I don't think that a lot of character building exercises are worth while, simply because a lot of them ask what your characters' favorites are, what they wear, childhood memories... Things that can be very helpful, but they have a sort of cookie cutter aspect to them.  I think that a personality type, especially if seen for the framework of why a character behaves the way they do, can be a very powerful tool.  Make your character a 6, or a loyalist - "The committed, security oriented type".  These kinds of people often want to hang on to relationships, "running on stress while depending on it", they're also the kind of people loyal to beliefs or systems, but this can carry over to revolutionary or anti-establishment tendencies.

And boom, you've got the bare bones of a character.  In a fantasy story, this may be a loyal advisor who believes that the king isn't doing everything he could to protect the kingdom, and he believes that he is the only one who can save the land he loves.  Maybe this is the revolutionary who knows that she's the only one who can make her city safe, and so joins forces with those she was fighting against.  Maybe this is only evidenced by his unwillingness to leave a lover, even though the passion is long gone.  The feeling of a security blanket of a person is a very six trait.  Anyway.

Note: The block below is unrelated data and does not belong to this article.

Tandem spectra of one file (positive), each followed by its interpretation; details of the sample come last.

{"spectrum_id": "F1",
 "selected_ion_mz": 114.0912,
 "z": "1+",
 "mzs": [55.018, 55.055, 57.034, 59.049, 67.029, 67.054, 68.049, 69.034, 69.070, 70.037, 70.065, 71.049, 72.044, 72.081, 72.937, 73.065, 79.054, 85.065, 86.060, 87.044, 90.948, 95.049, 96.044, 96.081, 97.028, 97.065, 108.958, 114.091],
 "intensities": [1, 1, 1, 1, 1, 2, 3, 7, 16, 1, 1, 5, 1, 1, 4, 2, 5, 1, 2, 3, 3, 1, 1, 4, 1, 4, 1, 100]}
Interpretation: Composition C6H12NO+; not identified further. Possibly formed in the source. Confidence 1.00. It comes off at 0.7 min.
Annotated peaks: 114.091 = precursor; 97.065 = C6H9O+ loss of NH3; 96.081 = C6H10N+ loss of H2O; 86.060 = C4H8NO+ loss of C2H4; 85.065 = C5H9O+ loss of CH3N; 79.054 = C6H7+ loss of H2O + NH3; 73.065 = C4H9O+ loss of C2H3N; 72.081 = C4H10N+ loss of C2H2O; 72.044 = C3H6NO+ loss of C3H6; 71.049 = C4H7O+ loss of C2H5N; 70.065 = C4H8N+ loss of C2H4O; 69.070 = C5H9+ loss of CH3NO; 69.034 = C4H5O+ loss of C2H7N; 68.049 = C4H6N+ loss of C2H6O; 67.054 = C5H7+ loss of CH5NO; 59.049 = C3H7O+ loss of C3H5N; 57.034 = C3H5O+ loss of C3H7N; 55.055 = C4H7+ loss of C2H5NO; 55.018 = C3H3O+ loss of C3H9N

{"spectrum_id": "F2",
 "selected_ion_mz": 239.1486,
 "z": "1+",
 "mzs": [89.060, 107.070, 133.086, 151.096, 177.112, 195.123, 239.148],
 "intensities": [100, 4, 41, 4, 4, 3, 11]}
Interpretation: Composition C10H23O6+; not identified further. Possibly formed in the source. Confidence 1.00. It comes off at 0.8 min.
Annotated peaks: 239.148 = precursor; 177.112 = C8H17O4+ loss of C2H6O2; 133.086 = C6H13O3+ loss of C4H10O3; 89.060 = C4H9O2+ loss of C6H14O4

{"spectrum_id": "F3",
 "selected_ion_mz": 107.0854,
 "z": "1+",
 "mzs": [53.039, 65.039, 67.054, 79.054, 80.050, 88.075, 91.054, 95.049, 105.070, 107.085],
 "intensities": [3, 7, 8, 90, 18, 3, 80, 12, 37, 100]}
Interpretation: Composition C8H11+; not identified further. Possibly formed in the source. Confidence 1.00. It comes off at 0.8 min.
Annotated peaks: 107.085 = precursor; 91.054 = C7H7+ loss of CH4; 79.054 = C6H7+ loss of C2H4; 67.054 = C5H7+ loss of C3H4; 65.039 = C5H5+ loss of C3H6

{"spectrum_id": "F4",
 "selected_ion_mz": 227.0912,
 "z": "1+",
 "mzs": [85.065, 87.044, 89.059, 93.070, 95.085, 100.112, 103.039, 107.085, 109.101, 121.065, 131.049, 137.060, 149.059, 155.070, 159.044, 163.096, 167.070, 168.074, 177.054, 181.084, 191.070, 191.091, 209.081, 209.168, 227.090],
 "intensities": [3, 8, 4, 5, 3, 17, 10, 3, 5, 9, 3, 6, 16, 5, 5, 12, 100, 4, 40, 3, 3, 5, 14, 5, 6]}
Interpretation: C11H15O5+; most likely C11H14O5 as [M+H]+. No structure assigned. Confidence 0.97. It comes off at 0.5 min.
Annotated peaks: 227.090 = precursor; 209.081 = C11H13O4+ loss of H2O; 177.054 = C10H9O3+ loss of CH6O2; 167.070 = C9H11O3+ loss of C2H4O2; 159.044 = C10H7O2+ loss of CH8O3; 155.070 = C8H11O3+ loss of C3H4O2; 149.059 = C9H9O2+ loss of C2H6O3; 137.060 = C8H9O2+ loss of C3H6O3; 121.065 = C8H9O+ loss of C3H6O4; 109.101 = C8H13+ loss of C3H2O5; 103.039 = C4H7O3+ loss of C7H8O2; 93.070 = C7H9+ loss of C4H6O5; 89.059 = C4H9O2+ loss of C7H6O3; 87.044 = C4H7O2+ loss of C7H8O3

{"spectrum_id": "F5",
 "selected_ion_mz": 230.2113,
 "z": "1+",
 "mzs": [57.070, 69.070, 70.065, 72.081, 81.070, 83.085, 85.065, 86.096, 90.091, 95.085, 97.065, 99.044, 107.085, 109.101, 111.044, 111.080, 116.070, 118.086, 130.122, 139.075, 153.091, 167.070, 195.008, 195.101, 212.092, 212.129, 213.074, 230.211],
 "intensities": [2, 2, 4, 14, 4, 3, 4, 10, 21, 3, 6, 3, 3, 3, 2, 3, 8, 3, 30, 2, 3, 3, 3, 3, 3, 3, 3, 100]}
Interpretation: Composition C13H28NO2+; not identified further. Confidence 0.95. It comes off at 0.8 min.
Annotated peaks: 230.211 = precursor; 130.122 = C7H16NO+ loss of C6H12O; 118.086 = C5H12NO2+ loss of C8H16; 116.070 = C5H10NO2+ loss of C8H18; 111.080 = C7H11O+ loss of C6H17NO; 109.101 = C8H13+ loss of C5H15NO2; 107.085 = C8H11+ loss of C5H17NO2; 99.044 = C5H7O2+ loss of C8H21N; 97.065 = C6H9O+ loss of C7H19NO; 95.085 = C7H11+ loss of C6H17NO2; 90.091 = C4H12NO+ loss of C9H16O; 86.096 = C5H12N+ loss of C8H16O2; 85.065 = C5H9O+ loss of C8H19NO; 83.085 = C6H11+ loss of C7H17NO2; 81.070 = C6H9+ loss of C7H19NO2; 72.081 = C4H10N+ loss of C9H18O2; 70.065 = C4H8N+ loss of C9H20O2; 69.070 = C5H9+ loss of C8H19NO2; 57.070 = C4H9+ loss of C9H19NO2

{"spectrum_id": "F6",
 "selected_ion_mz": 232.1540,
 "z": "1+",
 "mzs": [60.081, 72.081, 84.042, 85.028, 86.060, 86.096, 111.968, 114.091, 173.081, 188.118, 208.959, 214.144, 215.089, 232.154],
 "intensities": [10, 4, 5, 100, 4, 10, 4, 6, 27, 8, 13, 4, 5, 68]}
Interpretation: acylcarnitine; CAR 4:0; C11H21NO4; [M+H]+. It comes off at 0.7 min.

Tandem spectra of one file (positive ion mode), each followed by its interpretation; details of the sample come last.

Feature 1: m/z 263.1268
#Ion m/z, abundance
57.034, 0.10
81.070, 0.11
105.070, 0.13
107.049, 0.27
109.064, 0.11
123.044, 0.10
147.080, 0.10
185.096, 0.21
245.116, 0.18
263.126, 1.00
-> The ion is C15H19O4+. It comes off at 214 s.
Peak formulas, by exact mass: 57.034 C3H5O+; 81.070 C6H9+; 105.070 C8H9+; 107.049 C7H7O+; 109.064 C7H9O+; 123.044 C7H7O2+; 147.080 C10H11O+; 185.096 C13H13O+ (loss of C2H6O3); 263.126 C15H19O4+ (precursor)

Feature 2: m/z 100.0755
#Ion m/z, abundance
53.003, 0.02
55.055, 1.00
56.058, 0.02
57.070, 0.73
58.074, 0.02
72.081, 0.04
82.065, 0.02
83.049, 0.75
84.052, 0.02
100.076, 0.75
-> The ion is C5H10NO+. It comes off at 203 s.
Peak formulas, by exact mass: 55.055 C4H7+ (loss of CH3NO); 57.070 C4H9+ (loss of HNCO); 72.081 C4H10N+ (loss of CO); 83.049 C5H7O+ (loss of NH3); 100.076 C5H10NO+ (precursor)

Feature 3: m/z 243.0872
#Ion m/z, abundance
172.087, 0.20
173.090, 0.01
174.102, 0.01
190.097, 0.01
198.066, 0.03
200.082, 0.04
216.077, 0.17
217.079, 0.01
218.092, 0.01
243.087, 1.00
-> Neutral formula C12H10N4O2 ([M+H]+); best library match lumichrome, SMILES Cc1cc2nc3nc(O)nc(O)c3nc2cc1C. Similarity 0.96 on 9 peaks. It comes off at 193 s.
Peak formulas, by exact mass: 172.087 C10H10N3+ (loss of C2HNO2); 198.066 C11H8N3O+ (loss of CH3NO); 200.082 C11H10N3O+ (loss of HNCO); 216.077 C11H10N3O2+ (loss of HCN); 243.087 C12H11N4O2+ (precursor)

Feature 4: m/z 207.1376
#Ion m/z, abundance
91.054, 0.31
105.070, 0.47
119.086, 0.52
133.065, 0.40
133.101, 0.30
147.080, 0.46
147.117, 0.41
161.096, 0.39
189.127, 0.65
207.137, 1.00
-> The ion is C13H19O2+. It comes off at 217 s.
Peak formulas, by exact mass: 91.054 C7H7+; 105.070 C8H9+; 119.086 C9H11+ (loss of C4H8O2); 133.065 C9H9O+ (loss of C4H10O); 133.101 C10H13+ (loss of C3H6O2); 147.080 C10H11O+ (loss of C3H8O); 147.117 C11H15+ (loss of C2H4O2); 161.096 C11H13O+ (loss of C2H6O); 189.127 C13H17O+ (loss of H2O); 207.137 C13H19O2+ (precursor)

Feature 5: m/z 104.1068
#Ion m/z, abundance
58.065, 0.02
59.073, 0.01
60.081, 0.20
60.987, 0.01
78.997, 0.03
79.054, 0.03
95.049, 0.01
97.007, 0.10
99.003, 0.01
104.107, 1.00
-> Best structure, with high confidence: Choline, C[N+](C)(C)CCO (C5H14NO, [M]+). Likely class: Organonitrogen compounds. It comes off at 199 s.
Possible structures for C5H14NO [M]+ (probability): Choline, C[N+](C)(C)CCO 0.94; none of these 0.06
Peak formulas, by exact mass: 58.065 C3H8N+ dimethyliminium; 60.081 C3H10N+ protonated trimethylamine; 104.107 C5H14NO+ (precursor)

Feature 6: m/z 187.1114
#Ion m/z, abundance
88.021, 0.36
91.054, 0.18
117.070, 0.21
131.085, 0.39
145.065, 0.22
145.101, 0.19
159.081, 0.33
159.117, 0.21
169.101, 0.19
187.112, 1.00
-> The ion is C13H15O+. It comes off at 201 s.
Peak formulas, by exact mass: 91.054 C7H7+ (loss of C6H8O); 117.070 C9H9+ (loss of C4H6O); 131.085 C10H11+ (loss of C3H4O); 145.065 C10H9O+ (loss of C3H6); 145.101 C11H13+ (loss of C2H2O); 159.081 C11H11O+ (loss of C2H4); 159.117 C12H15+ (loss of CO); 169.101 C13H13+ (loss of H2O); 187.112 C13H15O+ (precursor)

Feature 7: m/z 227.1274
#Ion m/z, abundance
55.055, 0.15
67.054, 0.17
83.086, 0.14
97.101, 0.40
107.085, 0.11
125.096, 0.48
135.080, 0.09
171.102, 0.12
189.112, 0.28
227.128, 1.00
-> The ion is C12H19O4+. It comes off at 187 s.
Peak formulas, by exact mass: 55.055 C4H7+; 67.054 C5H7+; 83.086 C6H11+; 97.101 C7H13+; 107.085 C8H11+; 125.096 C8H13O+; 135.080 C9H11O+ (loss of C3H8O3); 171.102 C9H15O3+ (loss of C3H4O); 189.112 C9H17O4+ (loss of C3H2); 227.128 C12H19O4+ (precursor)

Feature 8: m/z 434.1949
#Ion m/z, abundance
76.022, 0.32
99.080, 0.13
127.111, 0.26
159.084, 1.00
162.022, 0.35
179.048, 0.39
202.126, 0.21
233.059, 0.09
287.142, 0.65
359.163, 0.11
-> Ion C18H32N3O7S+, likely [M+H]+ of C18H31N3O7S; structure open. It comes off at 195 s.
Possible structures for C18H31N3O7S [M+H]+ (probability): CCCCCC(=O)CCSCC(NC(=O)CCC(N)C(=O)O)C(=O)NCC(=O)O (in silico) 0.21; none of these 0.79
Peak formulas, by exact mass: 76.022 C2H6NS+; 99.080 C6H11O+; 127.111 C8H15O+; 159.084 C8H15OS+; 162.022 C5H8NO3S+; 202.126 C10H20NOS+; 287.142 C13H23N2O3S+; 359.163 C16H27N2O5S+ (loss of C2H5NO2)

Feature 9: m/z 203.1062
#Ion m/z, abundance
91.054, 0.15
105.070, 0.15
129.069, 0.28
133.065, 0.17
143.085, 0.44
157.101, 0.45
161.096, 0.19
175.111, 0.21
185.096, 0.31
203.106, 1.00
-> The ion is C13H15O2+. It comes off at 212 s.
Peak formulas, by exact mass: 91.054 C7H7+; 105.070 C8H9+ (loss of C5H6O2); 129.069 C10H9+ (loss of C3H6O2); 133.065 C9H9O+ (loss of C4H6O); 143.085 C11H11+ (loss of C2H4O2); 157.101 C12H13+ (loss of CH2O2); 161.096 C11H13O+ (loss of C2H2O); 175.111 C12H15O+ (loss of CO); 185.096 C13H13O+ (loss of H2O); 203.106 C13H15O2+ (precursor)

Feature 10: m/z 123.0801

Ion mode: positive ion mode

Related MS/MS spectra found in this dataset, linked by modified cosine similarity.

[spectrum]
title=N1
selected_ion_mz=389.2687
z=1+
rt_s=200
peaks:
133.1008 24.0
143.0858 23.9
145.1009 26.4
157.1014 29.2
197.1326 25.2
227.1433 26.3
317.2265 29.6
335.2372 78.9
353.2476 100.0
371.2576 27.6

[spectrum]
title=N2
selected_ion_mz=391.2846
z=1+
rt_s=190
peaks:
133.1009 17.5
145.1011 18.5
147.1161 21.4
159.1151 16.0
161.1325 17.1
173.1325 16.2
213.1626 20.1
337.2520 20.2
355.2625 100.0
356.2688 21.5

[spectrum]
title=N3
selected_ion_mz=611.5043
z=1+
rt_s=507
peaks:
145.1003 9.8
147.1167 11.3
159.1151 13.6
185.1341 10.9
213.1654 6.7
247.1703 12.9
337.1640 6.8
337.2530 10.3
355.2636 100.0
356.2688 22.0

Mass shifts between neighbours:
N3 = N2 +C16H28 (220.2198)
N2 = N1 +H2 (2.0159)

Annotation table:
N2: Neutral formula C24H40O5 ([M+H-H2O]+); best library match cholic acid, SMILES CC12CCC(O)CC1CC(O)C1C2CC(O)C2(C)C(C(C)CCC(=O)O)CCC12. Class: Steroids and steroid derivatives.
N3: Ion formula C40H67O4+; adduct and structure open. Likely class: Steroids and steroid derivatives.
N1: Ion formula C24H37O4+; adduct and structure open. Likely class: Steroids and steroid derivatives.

I'm planning on using this, not to figure out how I should create my characters, but to figure out what kind of types my characters already are, and then see why they do the things that they do.  I love my characters, and I think that knowing their personalities will just help me get to know them a little better.  And again, this is if you believe that every person is in general one personality type over another, and even which of the personality types you subscribe to.  But it's still pretty interesting.  Hope you're all having a nice night.

Thursday, October 14, 2010

Short Stories